“The B.C. government is getting rid of tolls on the Port Mann and Golden Ears bridges starting Sept. 1, Premier John Horgan has announced.”
The Premier and assorted ministers articulated the reasons they’re getting rid of tolls – effectively on all existing and new road-and-bridge projects:
- Reduce costs for drivers
- Reduce congestion
- Reduce impediments to movement across the region
You can do one or two of those goals; you can’t, over time, do them all. Less visible cost per trip, the more incentive to drive. The more incentive to drive, the greater the likelihood of congestion. And hence more impediment to movement – unless, of course, the belief is that we’ll build and widen more bridges and roads, which will all be ‘free’, thus continuing the fruitless cycle.
Three other impacts:
- This is the end of the public-private partnership for funding infrastructure that requires a cash flow generated by the infrastructure funded. (In other words, a perpetual money-machine, where debt to build infrastructure created more cash flow to generate more debt to build more infrastructure.)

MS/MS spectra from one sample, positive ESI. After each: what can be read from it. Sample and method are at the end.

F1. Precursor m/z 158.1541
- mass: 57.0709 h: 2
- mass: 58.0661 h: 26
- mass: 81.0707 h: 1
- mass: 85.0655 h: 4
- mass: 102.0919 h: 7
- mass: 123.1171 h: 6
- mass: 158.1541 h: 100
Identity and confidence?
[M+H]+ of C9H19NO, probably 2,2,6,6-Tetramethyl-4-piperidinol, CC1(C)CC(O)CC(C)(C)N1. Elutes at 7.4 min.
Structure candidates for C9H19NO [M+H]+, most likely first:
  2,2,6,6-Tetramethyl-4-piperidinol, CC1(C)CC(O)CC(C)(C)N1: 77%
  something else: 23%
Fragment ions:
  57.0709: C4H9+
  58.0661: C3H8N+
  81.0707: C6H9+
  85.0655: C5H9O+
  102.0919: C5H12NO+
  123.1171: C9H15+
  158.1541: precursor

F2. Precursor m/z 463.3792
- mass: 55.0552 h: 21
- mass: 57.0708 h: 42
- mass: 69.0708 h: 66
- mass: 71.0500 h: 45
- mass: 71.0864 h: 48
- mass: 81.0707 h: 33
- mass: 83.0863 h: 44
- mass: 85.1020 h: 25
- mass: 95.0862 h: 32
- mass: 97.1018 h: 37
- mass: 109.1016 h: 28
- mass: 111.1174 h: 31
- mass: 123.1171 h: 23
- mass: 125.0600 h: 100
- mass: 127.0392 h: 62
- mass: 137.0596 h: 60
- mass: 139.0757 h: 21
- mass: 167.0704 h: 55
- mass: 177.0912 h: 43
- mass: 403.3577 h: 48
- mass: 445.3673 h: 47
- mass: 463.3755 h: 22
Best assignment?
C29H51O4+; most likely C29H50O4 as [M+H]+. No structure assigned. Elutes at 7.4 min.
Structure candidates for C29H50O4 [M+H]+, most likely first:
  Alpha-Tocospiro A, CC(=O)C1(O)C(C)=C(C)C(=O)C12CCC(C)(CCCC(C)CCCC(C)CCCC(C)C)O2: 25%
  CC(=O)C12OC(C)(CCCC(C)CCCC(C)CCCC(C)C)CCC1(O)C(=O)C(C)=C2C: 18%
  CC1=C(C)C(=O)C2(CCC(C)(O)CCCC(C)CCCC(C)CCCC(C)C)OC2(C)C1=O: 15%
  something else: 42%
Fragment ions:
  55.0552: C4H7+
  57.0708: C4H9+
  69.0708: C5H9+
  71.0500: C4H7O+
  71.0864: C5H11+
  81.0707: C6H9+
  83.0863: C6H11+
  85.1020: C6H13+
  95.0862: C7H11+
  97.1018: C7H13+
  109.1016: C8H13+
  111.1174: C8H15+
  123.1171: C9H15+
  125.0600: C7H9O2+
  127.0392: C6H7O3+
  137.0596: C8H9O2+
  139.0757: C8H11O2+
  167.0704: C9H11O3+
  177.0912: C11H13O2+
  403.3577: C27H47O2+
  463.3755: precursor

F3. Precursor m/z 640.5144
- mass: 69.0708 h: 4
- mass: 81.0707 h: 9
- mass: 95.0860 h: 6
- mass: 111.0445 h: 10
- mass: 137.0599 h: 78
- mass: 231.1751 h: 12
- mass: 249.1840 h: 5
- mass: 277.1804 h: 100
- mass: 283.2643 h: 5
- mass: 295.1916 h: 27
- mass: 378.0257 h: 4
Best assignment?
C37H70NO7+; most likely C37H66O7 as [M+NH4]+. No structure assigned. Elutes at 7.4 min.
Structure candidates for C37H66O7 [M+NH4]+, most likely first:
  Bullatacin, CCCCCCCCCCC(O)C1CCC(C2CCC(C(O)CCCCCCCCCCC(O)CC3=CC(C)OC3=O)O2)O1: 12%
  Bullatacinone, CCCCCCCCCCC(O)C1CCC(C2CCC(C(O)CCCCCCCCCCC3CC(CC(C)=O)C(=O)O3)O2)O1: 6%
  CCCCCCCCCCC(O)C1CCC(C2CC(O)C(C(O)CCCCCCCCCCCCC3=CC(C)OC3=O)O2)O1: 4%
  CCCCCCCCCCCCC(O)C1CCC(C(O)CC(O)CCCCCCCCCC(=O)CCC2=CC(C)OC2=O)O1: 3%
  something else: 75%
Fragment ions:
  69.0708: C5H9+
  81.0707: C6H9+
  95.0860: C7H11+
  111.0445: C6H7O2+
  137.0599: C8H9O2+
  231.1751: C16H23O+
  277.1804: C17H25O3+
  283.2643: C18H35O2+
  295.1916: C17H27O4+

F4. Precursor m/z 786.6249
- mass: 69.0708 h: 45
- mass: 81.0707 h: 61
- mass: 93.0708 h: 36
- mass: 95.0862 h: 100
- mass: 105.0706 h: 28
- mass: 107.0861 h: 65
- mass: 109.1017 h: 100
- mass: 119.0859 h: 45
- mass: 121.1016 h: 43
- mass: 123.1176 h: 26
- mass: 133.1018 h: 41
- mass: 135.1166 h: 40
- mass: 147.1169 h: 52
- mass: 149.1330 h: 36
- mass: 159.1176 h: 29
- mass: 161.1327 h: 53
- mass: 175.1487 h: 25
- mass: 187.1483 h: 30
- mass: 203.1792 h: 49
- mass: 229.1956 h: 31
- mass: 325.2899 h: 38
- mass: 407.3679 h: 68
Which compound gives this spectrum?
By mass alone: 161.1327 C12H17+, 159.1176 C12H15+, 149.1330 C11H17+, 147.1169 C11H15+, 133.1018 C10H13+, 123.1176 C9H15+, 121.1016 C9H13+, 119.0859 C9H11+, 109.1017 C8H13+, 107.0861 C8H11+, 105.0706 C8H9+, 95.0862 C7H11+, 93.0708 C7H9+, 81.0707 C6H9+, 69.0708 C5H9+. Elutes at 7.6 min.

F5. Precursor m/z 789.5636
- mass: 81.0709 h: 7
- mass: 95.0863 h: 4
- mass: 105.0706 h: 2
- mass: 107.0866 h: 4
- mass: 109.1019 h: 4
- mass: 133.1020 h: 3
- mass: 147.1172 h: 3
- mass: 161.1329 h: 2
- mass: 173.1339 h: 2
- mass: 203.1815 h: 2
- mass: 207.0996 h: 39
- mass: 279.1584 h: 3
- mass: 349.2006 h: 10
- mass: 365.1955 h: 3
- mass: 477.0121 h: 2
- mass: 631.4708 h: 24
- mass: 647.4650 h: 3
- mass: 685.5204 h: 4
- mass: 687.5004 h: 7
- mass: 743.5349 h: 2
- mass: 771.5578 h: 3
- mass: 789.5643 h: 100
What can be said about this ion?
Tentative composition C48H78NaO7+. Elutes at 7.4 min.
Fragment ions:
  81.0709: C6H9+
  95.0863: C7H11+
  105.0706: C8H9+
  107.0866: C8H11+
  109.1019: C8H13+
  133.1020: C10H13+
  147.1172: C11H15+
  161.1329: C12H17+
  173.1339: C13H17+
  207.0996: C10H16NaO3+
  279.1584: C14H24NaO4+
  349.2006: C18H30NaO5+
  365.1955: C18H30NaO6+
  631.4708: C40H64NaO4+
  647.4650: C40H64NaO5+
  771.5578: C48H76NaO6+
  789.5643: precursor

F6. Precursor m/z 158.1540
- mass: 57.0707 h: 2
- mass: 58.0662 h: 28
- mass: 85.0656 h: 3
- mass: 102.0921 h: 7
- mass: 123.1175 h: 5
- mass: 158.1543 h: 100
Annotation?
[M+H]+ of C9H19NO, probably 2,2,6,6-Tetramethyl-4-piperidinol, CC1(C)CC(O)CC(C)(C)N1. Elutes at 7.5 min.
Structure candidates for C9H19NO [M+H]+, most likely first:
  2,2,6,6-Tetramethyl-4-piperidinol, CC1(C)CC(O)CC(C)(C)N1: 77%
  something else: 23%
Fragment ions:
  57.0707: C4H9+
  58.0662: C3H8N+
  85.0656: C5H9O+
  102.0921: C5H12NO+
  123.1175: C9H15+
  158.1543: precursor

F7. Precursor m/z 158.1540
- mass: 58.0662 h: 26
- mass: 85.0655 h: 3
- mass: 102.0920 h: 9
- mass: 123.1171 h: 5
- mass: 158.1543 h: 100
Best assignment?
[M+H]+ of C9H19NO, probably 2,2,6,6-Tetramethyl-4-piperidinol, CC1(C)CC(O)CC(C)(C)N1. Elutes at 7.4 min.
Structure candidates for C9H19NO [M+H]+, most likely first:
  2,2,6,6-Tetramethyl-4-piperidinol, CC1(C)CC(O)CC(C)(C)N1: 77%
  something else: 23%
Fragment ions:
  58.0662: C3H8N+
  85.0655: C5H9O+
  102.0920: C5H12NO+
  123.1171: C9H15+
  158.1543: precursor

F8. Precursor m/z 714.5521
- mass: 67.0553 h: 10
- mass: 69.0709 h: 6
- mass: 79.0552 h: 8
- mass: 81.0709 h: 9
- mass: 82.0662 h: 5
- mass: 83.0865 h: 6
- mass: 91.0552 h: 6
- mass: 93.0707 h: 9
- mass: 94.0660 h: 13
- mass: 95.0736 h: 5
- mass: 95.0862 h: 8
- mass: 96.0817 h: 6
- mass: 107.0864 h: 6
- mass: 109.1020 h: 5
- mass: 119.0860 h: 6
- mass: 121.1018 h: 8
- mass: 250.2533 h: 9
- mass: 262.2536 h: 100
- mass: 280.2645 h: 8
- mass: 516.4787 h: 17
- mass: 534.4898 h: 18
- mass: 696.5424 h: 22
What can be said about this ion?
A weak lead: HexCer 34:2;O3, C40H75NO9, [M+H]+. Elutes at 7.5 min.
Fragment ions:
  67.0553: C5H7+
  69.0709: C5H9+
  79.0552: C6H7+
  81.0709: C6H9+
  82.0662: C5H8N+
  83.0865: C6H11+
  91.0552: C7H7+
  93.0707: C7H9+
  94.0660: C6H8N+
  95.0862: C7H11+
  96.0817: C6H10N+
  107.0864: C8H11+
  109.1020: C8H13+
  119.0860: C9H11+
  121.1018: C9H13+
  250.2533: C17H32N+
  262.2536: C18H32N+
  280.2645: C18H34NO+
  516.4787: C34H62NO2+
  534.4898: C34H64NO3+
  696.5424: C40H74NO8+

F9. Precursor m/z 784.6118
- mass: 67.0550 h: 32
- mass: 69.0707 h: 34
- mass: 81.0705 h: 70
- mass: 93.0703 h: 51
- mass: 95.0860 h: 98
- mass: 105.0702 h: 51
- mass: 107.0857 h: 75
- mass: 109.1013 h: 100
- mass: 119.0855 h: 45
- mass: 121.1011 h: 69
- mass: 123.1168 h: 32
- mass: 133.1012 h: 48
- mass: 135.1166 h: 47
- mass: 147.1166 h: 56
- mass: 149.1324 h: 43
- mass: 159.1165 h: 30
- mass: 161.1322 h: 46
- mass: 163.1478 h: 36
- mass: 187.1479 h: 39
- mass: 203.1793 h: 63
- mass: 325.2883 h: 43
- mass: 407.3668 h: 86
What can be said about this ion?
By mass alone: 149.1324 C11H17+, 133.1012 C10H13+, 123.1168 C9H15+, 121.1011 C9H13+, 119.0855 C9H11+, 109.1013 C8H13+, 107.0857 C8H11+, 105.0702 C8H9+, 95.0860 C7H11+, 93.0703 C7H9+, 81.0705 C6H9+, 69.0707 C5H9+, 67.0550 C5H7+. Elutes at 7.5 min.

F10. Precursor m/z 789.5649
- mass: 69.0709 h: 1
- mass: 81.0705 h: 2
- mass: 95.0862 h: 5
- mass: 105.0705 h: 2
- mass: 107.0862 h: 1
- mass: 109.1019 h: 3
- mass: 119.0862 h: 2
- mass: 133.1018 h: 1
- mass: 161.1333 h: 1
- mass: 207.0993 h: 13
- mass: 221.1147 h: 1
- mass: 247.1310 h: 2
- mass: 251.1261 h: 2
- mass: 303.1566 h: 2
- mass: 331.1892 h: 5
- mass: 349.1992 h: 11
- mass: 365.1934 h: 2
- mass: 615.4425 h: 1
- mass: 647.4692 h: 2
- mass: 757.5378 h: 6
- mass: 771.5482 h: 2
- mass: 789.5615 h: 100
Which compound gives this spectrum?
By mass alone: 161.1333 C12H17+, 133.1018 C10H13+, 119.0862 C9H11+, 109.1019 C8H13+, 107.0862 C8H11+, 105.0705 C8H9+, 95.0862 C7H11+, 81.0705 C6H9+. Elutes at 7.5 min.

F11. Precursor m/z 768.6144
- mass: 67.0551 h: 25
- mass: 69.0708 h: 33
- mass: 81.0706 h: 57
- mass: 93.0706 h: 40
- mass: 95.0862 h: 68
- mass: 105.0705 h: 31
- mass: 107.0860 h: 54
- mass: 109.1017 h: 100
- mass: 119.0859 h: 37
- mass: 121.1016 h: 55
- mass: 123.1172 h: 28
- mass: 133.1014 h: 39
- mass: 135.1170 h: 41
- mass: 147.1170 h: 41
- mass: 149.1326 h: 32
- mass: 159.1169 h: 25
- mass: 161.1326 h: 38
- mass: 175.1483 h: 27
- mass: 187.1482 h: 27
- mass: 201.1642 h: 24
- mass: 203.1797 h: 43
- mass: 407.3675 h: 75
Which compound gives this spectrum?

- Good luck to the ‘Mobility Pricing Independent Commission’ set up by the Mayors’ Council to explore the feasibility of road pricing. The NDP decision today reinforces the notion that no senior government will accept a proposal that would require them to spend political capital to impose a visible charge on road users.
- Though the government didn’t say so, I’m sure one of their goals would be to reduce sprawl in the Lower Mainland. But as of today, that goal not only got so much harder, I wouldn’t be surprised if there’s an uptick in housing costs east of the Port Mann.